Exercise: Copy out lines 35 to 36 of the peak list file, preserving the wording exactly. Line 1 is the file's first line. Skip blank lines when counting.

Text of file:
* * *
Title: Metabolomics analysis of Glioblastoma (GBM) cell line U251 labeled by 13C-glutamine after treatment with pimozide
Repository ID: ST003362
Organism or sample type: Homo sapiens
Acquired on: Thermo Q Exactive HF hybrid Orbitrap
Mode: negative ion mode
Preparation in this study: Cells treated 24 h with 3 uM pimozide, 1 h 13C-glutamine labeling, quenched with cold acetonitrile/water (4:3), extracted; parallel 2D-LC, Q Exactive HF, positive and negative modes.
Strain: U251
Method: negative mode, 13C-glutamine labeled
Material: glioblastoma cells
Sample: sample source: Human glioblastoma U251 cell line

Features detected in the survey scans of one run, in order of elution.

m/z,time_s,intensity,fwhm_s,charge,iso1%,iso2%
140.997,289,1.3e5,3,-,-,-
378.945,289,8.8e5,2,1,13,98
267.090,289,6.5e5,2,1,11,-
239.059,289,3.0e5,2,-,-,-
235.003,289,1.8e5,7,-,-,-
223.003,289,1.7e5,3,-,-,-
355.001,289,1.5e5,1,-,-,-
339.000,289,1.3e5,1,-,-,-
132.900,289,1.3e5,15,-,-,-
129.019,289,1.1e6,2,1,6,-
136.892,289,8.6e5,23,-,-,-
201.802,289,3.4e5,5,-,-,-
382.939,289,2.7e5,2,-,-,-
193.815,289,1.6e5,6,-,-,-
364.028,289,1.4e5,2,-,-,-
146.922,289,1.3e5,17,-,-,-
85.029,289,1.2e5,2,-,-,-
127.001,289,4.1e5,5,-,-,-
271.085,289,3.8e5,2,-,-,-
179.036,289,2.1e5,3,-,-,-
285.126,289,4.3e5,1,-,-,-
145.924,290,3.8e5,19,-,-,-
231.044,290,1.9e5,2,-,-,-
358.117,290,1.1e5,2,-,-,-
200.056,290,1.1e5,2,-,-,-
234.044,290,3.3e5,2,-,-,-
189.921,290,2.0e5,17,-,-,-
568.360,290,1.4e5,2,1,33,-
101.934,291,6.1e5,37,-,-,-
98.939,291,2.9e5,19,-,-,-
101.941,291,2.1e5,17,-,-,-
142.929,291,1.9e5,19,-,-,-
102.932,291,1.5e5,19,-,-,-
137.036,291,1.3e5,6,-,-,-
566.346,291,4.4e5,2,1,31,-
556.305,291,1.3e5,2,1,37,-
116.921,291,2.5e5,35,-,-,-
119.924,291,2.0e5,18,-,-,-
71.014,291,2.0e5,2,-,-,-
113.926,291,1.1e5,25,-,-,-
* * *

231.044,290,1.9e5,2,-,-,-
358.117,290,1.1e5,2,-,-,-